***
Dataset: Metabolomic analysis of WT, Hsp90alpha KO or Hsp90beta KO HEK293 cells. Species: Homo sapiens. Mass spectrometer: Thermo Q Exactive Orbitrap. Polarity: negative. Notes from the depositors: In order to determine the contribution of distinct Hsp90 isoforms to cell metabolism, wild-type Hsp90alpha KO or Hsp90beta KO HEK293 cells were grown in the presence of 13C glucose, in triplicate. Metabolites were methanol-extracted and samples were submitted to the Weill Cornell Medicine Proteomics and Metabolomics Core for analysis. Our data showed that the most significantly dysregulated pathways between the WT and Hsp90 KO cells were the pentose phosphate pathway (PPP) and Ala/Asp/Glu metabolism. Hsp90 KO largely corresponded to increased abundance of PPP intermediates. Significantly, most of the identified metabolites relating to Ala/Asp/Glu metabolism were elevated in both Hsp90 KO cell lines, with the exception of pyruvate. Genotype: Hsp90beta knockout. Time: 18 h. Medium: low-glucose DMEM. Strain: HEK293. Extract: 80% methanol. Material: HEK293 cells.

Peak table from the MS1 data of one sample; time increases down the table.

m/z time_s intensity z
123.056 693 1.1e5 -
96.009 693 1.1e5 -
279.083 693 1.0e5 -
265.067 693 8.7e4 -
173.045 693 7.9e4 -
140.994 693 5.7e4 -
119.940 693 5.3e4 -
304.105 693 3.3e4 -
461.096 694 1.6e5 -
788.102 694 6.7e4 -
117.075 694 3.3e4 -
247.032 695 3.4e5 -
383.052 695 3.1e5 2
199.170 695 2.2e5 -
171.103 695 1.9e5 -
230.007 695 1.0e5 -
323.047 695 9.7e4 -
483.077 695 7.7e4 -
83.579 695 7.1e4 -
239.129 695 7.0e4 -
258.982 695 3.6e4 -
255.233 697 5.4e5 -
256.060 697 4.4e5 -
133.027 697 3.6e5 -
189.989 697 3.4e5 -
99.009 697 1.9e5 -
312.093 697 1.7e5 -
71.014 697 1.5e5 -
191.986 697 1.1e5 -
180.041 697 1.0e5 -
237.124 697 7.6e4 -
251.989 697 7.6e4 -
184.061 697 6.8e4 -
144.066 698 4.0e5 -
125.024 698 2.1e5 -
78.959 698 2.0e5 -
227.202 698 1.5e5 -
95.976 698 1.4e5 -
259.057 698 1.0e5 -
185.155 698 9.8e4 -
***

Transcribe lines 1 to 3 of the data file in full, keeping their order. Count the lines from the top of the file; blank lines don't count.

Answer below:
Dataset: Metabolomic analysis of WT, Hsp90alpha KO or Hsp90beta KO HEK293 cells. Species: Homo sapiens. Mass spectrometer: Thermo Q Exactive Orbitrap. Polarity: negative. Notes from the depositors: In order to determine the contribution of distinct Hsp90 isoforms to cell metabolism, wild-type Hsp90alpha KO or Hsp90beta KO HEK293 cells were grown in the presence of 13C glucose, in triplicate. Metabolites were methanol-extracted and samples were submitted to the Weill Cornell Medicine Proteomics and Metabolomics Core for analysis. Our data showed that the most significantly dysregulated pathways between the WT and Hsp90 KO cells were the pentose phosphate pathway (PPP) and Ala/Asp/Glu metabolism. Hsp90 KO largely corresponded to increased abundance of PPP intermediates. Significantly, most of the identified metabolites relating to Ala/Asp/Glu metabolism were elevated in both Hsp90 KO cell lines, with the exception of pyruvate. Genotype: Hsp90beta knockout. Time: 18 h. Medium: low-glucose DMEM. Strain: HEK293. Extract: 80% methanol. Material: HEK293 cells.

Peak table from the MS1 data of one sample; time increases down the table.

m/z time_s intensity z